Hawaiian fresh grilled fish

If you're a little intimidated by the idea of cooking fish on the grill Peapod Grocer Tony Stallone is here with advice including cooking ideas he brought back from his family vacation in Hawaii.

I am just back from my family vacation to Hawaii and am inspired to eat more healthy fish on the grill. Boy do they eat a lot of fish in Hawaii, over 38 lbs per person annually compared to the national average of 16 lbs! With the hot summer days of August upon us, what better meal to enjoy than a freshly grilled piece of fish? Some of our viewers may be intimidated by cooking fish on the grill but I have some suggestions that will make it less intimidating and much easier. I also have a marinade from Hawaii that will make it delicious!

The first question one might ask is, "What type of fish can I grill without it falling apart?" Fresh wild caught Alaskan halibut is the fish of choice. We are in the prime season (the entire season is from March - October so enjoy it while you can) and it is a sustainable seafood green choice.

Let me mention here that Peapod has partnered with Chicago's own Shedd Aquarium to educate consumers about making sustainable seafood decisions, and we also donate a portion of each green seafood purchase back to the Shedd for their conservation programs. Halibut is not only a green choice, almost as importantly, it is a great fish for the grill. Its thick cuts (filets or steaks, I much prefer filets) do not dry out or flake when grilled and take a marinade extremely well. I stole (I mean, brought back with me!) a marinade from Hawaii that is perfect for all the fish we are grilling on today's show.

The second fish I highly recommend and one I brought back with me (literally -the same flight I took, United 2 from Honolulu to Chicago is the same flight that transports much of the fish bought at the Hawaii Seafood Auction for the finest Chicago restaurants and retailers like Peapod) is striped marlin, a yellow choice. Striped marlin is fine eating because of its tender flesh and works great on the grill. It is not as high in fat as tuna or halibut so it cooks a little more quickly.

The last fish I suggest for fool-proof seafood grilling is Ahi tuna, also a yellow choice. Ahi is the Hawaiian word for tuna and usually refers to the species of tuna known as yellow fin or big eye. The ones we have cooking on the grill today are big eye, characterized by a deep red colored flesh.

In their natural habitat they have large heads and you guessed it, very large eyes. Their thick meat and high fat content full of healthy omega -3 oils make them perfect for the grill. Hawaiians prefer their tuna raw, or if grilled, just seared and still red in the middle which is the way I like it.

Speaking of raw tuna, I would also like to share another recipe I picked up while in Hawaii called Poke (pronounced poh key). It is a Hawaiian staple and can be found at all grocery stores there. I tried some prepared by the locals at the docks at the fish auction and loved it! I have included the recipe – if we have some left at the end of the show Kevin can weigh in with his opinion. I also had an omelet with the catch of the day (Ahi) that was incredible! Like I said, they eat a lot of fish in Hawaii.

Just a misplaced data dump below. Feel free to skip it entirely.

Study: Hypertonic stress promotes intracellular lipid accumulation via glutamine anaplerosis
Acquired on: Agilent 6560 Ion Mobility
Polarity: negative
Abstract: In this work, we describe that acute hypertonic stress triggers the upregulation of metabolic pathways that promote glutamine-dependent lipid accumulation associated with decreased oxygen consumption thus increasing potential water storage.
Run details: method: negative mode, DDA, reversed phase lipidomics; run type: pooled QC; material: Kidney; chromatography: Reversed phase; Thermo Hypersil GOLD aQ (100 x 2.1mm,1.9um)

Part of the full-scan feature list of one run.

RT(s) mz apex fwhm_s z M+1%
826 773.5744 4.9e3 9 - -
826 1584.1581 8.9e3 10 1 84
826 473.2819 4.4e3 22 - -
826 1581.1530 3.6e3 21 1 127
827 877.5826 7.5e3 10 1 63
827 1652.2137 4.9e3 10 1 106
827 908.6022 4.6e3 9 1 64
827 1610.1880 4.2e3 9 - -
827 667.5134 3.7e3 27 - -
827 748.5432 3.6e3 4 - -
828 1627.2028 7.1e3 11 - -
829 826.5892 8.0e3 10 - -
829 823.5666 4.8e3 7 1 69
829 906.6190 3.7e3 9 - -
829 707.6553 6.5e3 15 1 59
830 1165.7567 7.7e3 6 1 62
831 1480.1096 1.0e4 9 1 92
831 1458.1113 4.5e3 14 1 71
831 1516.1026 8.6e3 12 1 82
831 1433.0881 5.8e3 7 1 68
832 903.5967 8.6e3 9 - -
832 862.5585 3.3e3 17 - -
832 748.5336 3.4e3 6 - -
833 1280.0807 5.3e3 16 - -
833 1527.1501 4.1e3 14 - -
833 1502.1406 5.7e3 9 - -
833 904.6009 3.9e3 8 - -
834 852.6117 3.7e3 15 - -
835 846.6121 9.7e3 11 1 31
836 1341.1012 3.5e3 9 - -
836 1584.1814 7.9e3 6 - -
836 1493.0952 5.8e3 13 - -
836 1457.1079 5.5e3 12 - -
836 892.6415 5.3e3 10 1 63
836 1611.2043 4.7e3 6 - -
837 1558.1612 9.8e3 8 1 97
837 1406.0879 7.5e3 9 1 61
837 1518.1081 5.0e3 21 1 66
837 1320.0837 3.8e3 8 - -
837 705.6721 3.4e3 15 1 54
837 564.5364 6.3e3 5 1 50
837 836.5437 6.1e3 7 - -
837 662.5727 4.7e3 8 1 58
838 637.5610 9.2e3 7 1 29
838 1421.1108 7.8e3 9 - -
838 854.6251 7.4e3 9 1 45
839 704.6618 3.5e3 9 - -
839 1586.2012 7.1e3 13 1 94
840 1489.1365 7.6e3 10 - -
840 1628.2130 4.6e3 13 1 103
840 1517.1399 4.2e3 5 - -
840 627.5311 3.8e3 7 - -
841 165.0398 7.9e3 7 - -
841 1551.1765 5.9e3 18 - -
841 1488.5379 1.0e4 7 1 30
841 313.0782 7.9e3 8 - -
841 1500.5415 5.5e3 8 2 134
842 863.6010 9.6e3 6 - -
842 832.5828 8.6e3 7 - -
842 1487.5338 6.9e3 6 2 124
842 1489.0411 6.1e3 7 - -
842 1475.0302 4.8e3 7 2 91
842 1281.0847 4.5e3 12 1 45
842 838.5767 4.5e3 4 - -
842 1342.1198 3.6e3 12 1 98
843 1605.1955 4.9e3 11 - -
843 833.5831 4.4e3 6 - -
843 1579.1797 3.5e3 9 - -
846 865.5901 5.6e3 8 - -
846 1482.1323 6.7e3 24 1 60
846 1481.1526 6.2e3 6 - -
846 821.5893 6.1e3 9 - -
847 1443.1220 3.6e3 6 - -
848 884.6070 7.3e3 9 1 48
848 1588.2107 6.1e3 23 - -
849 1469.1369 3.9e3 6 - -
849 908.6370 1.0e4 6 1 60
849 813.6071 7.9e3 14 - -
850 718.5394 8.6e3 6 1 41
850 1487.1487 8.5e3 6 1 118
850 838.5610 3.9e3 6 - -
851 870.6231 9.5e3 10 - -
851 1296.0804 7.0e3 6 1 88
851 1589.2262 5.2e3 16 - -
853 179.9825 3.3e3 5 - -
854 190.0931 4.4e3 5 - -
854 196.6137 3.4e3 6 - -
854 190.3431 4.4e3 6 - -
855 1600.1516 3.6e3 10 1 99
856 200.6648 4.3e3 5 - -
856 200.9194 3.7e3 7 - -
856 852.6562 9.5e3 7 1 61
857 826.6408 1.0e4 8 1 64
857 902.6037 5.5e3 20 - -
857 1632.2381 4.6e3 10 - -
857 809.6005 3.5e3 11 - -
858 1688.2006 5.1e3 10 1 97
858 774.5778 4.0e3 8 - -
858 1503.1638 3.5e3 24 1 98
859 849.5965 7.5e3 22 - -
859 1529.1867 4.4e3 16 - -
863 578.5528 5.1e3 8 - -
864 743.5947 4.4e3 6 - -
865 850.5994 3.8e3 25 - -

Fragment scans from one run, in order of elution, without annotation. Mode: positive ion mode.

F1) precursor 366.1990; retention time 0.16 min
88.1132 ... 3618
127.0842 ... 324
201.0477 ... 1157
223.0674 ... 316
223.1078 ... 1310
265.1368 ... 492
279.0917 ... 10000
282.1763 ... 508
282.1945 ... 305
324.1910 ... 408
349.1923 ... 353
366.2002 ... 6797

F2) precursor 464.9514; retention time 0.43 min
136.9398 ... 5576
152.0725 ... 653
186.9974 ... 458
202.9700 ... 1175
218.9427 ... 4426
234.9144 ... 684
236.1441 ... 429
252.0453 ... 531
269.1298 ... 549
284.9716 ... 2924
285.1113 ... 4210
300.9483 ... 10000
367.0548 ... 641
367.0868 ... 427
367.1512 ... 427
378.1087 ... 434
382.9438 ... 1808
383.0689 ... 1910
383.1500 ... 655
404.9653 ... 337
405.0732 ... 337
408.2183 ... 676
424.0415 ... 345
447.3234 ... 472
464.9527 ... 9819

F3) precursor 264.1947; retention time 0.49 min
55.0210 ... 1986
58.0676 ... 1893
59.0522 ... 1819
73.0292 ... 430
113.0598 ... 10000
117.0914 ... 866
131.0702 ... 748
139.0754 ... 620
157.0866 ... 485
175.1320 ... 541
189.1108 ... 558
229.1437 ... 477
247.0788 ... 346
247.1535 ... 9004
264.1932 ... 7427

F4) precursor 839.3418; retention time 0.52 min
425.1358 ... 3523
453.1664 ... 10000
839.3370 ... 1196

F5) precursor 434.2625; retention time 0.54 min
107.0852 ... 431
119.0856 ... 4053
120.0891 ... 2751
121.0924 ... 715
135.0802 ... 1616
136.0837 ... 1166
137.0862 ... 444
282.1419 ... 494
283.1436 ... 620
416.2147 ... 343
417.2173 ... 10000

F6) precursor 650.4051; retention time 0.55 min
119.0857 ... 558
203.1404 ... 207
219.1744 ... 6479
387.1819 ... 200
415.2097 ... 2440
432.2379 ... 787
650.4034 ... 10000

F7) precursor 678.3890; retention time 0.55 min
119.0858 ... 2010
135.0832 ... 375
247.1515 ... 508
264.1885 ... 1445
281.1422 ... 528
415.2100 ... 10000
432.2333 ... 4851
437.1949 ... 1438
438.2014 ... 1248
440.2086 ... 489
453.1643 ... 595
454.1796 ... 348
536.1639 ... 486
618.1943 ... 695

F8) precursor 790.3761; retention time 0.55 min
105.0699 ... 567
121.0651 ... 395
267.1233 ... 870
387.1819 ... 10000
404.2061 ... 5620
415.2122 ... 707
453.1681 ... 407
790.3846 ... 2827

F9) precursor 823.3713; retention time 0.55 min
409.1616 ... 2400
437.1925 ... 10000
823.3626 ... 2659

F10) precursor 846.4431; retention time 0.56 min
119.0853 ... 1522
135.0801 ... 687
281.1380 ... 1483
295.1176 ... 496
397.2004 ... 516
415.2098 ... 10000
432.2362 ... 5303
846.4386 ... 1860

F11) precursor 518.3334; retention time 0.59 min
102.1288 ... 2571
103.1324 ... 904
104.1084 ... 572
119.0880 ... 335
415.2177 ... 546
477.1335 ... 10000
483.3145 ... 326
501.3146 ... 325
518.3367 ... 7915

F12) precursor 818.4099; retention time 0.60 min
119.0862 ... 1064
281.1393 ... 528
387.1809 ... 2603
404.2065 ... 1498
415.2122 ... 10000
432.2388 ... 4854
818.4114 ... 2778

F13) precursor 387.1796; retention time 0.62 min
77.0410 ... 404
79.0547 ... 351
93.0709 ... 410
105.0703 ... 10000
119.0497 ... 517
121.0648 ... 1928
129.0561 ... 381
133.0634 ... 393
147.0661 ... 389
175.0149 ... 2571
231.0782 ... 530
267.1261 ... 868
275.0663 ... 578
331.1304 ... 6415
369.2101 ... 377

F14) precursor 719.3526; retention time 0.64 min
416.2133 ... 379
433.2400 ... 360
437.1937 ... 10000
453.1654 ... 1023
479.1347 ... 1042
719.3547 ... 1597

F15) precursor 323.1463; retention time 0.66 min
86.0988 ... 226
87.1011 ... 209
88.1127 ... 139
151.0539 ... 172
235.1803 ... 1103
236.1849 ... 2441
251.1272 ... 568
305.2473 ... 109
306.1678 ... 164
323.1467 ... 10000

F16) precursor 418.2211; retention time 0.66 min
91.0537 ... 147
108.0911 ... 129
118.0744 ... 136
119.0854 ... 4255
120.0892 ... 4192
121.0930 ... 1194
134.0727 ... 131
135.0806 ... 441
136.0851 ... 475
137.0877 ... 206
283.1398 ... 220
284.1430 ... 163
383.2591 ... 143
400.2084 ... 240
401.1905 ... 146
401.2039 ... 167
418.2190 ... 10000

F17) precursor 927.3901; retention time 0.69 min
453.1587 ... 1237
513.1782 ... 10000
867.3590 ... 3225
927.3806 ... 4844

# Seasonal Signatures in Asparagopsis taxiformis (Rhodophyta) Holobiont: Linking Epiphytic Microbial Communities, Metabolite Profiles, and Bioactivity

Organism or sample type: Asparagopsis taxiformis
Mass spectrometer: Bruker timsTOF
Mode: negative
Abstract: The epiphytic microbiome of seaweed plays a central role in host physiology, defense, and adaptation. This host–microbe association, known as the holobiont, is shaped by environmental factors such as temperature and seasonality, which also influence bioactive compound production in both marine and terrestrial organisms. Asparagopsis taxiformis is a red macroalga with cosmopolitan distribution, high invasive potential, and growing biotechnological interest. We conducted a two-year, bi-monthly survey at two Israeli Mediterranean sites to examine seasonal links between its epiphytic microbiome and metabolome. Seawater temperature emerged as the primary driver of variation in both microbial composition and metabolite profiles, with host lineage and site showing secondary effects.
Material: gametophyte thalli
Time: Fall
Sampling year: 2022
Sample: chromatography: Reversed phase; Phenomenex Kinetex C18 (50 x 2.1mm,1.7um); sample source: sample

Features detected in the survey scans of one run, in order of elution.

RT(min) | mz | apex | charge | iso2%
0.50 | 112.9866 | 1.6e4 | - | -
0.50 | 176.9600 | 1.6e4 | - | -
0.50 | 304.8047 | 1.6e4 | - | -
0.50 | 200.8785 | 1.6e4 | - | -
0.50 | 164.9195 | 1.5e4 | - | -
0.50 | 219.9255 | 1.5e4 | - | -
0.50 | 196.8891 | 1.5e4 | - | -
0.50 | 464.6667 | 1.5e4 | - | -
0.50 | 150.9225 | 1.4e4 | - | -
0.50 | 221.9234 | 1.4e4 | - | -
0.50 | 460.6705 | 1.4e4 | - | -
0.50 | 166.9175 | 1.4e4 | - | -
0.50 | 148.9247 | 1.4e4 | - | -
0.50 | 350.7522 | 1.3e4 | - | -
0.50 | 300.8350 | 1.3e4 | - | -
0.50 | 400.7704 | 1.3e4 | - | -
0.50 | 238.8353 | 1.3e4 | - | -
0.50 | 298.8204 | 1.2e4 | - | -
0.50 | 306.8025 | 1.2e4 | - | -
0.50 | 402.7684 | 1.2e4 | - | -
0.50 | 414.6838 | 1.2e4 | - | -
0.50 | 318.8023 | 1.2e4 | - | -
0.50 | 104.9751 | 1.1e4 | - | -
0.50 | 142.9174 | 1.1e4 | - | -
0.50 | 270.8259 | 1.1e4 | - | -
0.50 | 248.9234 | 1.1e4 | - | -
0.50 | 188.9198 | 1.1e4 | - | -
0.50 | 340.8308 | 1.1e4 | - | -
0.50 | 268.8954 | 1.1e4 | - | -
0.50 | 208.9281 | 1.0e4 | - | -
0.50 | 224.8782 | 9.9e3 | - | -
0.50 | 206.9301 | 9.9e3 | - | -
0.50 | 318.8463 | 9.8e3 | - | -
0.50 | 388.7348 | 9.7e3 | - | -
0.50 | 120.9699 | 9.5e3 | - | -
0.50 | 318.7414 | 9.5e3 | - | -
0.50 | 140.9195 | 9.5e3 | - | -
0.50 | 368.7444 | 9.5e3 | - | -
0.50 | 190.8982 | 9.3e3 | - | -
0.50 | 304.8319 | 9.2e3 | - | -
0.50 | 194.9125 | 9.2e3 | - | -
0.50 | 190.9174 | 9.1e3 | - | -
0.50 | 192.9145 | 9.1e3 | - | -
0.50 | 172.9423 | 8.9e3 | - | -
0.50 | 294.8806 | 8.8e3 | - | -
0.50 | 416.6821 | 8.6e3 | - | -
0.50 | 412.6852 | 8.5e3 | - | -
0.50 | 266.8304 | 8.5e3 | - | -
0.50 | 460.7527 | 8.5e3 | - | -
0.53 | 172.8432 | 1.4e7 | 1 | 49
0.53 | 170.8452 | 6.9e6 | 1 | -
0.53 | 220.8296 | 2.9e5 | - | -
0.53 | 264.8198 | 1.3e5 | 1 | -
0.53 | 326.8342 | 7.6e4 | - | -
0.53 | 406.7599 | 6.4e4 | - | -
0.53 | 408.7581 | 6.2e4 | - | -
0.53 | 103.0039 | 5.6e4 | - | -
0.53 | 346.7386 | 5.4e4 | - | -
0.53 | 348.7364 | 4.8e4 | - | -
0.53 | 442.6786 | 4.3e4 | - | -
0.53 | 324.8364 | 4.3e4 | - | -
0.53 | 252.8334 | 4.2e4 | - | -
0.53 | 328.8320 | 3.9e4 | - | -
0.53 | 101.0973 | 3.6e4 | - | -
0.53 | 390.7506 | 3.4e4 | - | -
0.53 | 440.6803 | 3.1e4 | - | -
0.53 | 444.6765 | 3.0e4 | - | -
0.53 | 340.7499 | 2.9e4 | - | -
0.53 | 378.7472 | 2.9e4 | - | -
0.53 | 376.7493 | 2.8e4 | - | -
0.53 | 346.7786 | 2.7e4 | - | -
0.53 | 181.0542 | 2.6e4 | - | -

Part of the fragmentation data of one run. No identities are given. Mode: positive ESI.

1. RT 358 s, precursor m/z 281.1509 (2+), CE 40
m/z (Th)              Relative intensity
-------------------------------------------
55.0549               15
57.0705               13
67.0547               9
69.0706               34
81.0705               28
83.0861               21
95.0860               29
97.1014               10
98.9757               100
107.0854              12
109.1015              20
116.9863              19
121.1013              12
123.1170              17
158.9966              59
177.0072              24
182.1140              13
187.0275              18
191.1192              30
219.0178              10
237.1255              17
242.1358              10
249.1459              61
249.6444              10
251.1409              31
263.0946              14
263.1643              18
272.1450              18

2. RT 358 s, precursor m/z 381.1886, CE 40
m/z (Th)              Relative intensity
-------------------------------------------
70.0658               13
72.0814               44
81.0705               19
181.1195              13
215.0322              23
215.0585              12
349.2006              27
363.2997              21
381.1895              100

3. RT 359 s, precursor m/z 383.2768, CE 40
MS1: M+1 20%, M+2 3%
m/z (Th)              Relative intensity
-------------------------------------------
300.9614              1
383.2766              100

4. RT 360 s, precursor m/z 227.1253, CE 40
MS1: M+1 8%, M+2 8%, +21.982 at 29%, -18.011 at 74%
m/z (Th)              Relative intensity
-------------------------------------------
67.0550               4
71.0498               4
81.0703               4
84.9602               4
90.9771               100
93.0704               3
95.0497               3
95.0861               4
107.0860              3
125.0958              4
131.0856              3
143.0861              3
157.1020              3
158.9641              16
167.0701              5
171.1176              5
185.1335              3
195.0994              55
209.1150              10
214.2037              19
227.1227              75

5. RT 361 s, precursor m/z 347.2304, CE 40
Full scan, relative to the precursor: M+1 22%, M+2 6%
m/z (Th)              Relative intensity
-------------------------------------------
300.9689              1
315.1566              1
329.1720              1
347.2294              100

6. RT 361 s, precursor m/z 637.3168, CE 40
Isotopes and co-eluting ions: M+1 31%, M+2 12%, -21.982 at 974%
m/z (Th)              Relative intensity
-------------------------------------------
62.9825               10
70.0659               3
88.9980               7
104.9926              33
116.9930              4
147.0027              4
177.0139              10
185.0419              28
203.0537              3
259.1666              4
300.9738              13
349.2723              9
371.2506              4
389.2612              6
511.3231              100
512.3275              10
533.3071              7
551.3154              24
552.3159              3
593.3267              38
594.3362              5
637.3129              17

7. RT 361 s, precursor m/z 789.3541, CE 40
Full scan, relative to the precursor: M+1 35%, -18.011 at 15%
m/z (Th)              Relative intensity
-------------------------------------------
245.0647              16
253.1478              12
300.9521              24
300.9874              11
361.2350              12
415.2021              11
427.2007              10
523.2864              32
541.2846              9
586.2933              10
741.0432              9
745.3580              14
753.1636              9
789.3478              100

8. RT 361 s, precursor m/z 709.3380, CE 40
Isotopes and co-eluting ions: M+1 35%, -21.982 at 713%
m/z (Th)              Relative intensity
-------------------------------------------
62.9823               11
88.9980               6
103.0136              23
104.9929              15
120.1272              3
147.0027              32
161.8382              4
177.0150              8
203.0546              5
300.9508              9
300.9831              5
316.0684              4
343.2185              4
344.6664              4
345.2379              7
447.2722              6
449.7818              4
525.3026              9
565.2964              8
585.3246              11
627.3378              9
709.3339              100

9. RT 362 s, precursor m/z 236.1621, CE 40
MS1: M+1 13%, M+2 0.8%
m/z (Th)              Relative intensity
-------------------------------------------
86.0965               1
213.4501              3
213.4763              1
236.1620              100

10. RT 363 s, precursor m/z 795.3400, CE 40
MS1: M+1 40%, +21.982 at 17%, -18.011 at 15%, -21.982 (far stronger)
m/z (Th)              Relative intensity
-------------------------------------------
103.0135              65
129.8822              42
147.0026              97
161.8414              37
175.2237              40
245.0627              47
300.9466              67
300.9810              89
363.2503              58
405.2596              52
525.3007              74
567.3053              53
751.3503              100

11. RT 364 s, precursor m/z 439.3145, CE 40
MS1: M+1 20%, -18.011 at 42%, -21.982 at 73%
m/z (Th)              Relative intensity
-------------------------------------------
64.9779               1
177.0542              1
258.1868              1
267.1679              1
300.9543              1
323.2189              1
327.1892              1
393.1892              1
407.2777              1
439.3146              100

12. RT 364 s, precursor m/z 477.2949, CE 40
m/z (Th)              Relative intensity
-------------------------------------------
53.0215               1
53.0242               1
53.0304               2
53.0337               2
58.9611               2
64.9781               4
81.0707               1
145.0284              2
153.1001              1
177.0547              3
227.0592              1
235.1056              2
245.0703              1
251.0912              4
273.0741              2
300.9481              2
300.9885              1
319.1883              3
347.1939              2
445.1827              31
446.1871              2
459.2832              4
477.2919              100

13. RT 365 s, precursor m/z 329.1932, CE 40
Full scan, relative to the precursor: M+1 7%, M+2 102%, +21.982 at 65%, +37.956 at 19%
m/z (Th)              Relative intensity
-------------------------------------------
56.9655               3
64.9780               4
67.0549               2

Now that we have chosen the type of fish, here are some easy tips for seafood grilling. First and foremost, start with a clean grill. Oil the grates just prior to cooking by wiping with a clean rag or a lot of paper towels and plenty of inexpensive vegetable oil, this will help prevent sticking. Always grill fish over a hot to medium-hot flame, this will help sear in the natural flavors and moisture. To test, hold your hand about 5 inches above the heat source. Your fire is hot if you can only hold it there for about 2 seconds. 3-4 seconds would indicate medium-hot. Next, use the Canadian rule for cooking time.

Total cooking time should be 8 to 10 minutes for every inch of thickness, but in the case of the tuna if you like it red in the middle cut that in half. Turn just once – avoid turning more often as it will cause the fish to break apart. You can insert a knife to see if it is done, it should turn from translucent to opaque inside. Take it off when it is opaque or mostly opaque as it will continue to cook when removed from the grill. Lastly, if the fish has a skin as in the case of the halibut, always start it skin side up, this will help prevent it from flaking, and use a metal spatula if possible.

Hawaiian Fresh Seafood Marinade

  • 6oz Hoisin Sauce
  • Oyster Sauce
  • 1/2T Sugar
  • 8oz Soy Sauce
  • 1/2T Ginger-minced
  • 1T Garlic-minced

Mix all of the above ingredients thoroughly. Pour marinade over desired seafood, turning to coat. Let seafood marinade for 30 to 60 minutes, then grill over hot grill. Marinade is enough to coat 2 lbs of seafood.

Hawaiian Poke

  • Ahi Tuna cut into 1" squares
  • 1/4C Chopped Macadamia Nuts
  • 1T Red Pepper flakes
  • 1T Sea Salt
  • 1T Sesame Oil
  • 1T Soy Sauce
  • 1 qtr of a Vidalia onion thinly sliced or any sweet onion (if not available substitute Red onion)

Mix Ahi and salt together coating, add sesame oil and soy sauce coat. Then add remaining ingredients and mix softly not to break up Ahi chunks. Serve immediately and enjoy.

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